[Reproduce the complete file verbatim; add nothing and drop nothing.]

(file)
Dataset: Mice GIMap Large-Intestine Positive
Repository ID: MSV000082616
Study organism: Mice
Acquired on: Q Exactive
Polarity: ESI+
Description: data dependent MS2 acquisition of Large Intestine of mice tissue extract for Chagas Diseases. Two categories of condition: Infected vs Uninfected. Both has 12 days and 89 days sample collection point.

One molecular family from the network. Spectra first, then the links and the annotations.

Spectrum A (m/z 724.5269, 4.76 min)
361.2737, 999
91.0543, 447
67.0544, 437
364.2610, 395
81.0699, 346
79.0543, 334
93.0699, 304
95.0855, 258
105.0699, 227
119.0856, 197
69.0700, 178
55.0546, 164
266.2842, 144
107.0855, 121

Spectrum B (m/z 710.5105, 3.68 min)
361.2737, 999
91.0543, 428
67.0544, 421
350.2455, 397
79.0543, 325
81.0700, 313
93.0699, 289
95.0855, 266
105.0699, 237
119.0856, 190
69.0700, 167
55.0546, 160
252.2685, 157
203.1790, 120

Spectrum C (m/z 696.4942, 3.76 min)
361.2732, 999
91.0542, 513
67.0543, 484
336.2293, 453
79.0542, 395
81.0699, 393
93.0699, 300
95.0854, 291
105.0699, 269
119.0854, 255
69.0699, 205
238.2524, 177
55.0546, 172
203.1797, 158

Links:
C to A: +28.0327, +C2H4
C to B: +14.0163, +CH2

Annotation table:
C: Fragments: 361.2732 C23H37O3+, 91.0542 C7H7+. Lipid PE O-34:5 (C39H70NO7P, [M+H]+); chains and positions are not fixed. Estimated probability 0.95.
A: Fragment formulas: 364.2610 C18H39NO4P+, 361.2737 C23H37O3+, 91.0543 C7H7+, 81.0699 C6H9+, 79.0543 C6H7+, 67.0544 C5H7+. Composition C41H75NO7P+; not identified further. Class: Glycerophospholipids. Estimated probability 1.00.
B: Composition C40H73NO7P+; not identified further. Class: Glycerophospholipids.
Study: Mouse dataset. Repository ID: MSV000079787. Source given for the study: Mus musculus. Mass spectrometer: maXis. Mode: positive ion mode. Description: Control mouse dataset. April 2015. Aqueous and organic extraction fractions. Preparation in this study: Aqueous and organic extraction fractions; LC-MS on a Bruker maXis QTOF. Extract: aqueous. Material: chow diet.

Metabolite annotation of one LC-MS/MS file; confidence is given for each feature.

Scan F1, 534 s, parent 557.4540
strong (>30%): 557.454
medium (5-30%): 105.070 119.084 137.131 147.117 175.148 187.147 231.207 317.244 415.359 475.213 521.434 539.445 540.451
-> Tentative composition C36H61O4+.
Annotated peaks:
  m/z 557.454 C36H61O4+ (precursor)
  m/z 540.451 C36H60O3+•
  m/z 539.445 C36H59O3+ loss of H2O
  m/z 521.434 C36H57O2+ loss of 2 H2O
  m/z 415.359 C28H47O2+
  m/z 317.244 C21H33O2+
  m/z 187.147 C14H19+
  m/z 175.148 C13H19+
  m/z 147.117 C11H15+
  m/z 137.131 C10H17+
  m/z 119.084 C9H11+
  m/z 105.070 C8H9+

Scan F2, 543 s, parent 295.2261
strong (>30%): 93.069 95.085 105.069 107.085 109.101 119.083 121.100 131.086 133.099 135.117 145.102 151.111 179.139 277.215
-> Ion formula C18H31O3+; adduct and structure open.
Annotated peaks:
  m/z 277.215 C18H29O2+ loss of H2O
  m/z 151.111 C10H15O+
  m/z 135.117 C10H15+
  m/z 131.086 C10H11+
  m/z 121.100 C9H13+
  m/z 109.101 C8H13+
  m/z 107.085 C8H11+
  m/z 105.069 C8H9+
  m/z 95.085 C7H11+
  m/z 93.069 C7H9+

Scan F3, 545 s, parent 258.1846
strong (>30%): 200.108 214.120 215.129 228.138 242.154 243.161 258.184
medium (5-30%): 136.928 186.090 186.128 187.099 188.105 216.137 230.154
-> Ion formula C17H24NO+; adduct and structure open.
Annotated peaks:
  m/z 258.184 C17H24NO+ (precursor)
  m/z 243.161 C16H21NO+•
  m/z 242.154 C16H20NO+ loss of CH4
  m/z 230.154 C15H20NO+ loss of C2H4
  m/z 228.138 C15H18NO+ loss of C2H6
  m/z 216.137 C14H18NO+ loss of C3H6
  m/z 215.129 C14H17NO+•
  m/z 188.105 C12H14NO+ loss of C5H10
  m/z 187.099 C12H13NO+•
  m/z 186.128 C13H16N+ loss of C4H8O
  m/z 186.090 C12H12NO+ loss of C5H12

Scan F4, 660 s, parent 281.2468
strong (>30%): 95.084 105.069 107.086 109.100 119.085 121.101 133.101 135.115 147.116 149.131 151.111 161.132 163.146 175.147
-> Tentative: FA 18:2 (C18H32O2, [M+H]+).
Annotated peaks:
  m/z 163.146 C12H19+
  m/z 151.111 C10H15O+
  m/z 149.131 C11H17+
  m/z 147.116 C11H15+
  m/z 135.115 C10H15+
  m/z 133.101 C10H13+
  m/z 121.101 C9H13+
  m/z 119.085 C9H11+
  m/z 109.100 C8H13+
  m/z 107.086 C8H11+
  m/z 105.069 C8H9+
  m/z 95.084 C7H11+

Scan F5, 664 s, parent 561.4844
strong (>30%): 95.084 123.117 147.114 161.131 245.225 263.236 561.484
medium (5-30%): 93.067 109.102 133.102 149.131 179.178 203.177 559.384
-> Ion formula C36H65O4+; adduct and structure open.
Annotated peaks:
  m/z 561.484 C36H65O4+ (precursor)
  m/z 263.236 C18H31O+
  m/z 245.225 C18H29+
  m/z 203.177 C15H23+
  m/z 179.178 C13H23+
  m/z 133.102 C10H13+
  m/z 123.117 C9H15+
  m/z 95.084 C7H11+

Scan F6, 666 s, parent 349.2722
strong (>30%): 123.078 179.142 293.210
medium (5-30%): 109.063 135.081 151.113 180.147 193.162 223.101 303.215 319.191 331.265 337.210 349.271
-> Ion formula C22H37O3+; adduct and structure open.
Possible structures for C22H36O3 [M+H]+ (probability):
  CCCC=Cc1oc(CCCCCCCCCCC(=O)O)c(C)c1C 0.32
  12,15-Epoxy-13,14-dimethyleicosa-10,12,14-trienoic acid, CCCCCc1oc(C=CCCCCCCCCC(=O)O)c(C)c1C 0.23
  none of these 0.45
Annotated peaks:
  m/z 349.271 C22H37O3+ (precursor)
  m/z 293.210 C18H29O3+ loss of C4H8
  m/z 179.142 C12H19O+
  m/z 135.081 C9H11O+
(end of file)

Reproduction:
Dataset: Mice GIMap Large-Intestine Positive
Repository ID: MSV000082616
Study organism: Mice
Acquired on: Q Exactive
Polarity: ESI+
Description: data dependent MS2 acquisition of Large Intestine of mice tissue extract for Chagas Diseases. Two categories of condition: Infected vs Uninfected. Both has 12 days and 89 days sample collection point.

One molecular family from the network. Spectra first, then the links and the annotations.

Spectrum A (m/z 724.5269, 4.76 min)
361.2737, 999
91.0543, 447
67.0544, 437
364.2610, 395
81.0699, 346
79.0543, 334
93.0699, 304
95.0855, 258
105.0699, 227
119.0856, 197
69.0700, 178
55.0546, 164
266.2842, 144
107.0855, 121

Spectrum B (m/z 710.5105, 3.68 min)
361.2737, 999
91.0543, 428
67.0544, 421
350.2455, 397
79.0543, 325
81.0700, 313
93.0699, 289
95.0855, 266
105.0699, 237
119.0856, 190
69.0700, 167
55.0546, 160
252.2685, 157
203.1790, 120

Spectrum C (m/z 696.4942, 3.76 min)
361.2732, 999
91.0542, 513
67.0543, 484
336.2293, 453
79.0542, 395
81.0699, 393
93.0699, 300
95.0854, 291
105.0699, 269
119.0854, 255
69.0699, 205
238.2524, 177
55.0546, 172
203.1797, 158

Links:
C to A: +28.0327, +C2H4
C to B: +14.0163, +CH2

Annotation table:
C: Fragments: 361.2732 C23H37O3+, 91.0542 C7H7+. Lipid PE O-34:5 (C39H70NO7P, [M+H]+); chains and positions are not fixed. Estimated probability 0.95.
A: Fragment formulas: 364.2610 C18H39NO4P+, 361.2737 C23H37O3+, 91.0543 C7H7+, 81.0699 C6H9+, 79.0543 C6H7+, 67.0544 C5H7+. Composition C41H75NO7P+; not identified further. Class: Glycerophospholipids. Estimated probability 1.00.
B: Composition C40H73NO7P+; not identified further. Class: Glycerophospholipids.
Study: Mouse dataset. Repository ID: MSV000079787. Source given for the study: Mus musculus. Mass spectrometer: maXis. Mode: positive ion mode. Description: Control mouse dataset. April 2015. Aqueous and organic extraction fractions. Preparation in this study: Aqueous and organic extraction fractions; LC-MS on a Bruker maXis QTOF. Extract: aqueous. Material: chow diet.

Metabolite annotation of one LC-MS/MS file; confidence is given for each feature.

Scan F1, 534 s, parent 557.4540
strong (>30%): 557.454
medium (5-30%): 105.070 119.084 137.131 147.117 175.148 187.147 231.207 317.244 415.359 475.213 521.434 539.445 540.451
-> Tentative composition C36H61O4+.
Annotated peaks:
  m/z 557.454 C36H61O4+ (precursor)
  m/z 540.451 C36H60O3+•
  m/z 539.445 C36H59O3+ loss of H2O
  m/z 521.434 C36H57O2+ loss of 2 H2O
  m/z 415.359 C28H47O2+
  m/z 317.244 C21H33O2+
  m/z 187.147 C14H19+
  m/z 175.148 C13H19+
  m/z 147.117 C11H15+
  m/z 137.131 C10H17+
  m/z 119.084 C9H11+
  m/z 105.070 C8H9+

Scan F2, 543 s, parent 295.2261
strong (>30%): 93.069 95.085 105.069 107.085 109.101 119.083 121.100 131.086 133.099 135.117 145.102 151.111 179.139 277.215
-> Ion formula C18H31O3+; adduct and structure open.
Annotated peaks:
  m/z 277.215 C18H29O2+ loss of H2O
  m/z 151.111 C10H15O+
  m/z 135.117 C10H15+
  m/z 131.086 C10H11+
  m/z 121.100 C9H13+
  m/z 109.101 C8H13+
  m/z 107.085 C8H11+
  m/z 105.069 C8H9+
  m/z 95.085 C7H11+
  m/z 93.069 C7H9+

Scan F3, 545 s, parent 258.1846
strong (>30%): 200.108 214.120 215.129 228.138 242.154 243.161 258.184
medium (5-30%): 136.928 186.090 186.128 187.099 188.105 216.137 230.154
-> Ion formula C17H24NO+; adduct and structure open.
Annotated peaks:
  m/z 258.184 C17H24NO+ (precursor)
  m/z 243.161 C16H21NO+•
  m/z 242.154 C16H20NO+ loss of CH4
  m/z 230.154 C15H20NO+ loss of C2H4
  m/z 228.138 C15H18NO+ loss of C2H6
  m/z 216.137 C14H18NO+ loss of C3H6
  m/z 215.129 C14H17NO+•
  m/z 188.105 C12H14NO+ loss of C5H10
  m/z 187.099 C12H13NO+•
  m/z 186.128 C13H16N+ loss of C4H8O
  m/z 186.090 C12H12NO+ loss of C5H12

Scan F4, 660 s, parent 281.2468
strong (>30%): 95.084 105.069 107.086 109.100 119.085 121.101 133.101 135.115 147.116 149.131 151.111 161.132 163.146 175.147
-> Tentative: FA 18:2 (C18H32O2, [M+H]+).
Annotated peaks:
  m/z 163.146 C12H19+
  m/z 151.111 C10H15O+
  m/z 149.131 C11H17+
  m/z 147.116 C11H15+
  m/z 135.115 C10H15+
  m/z 133.101 C10H13+
  m/z 121.101 C9H13+
  m/z 119.085 C9H11+
  m/z 109.100 C8H13+
  m/z 107.086 C8H11+
  m/z 105.069 C8H9+
  m/z 95.084 C7H11+

Scan F5, 664 s, parent 561.4844
strong (>30%): 95.084 123.117 147.114 161.131 245.225 263.236 561.484
medium (5-30%): 93.067 109.102 133.102 149.131 179.178 203.177 559.384
-> Ion formula C36H65O4+; adduct and structure open.
Annotated peaks:
  m/z 561.484 C36H65O4+ (precursor)
  m/z 263.236 C18H31O+
  m/z 245.225 C18H29+
  m/z 203.177 C15H23+
  m/z 179.178 C13H23+
  m/z 133.102 C10H13+
  m/z 123.117 C9H15+
  m/z 95.084 C7H11+

Scan F6, 666 s, parent 349.2722
strong (>30%): 123.078 179.142 293.210
medium (5-30%): 109.063 135.081 151.113 180.147 193.162 223.101 303.215 319.191 331.265 337.210 349.271
-> Ion formula C22H37O3+; adduct and structure open.
Possible structures for C22H36O3 [M+H]+ (probability):
  CCCC=Cc1oc(CCCCCCCCCCC(=O)O)c(C)c1C 0.32
  12,15-Epoxy-13,14-dimethyleicosa-10,12,14-trienoic acid, CCCCCc1oc(C=CCCCCCCCCC(=O)O)c(C)c1C 0.23
  none of these 0.45
Annotated peaks:
  m/z 349.271 C22H37O3+ (precursor)
  m/z 293.210 C18H29O3+ loss of C4H8
  m/z 179.142 C12H19O+
  m/z 135.081 C9H11O+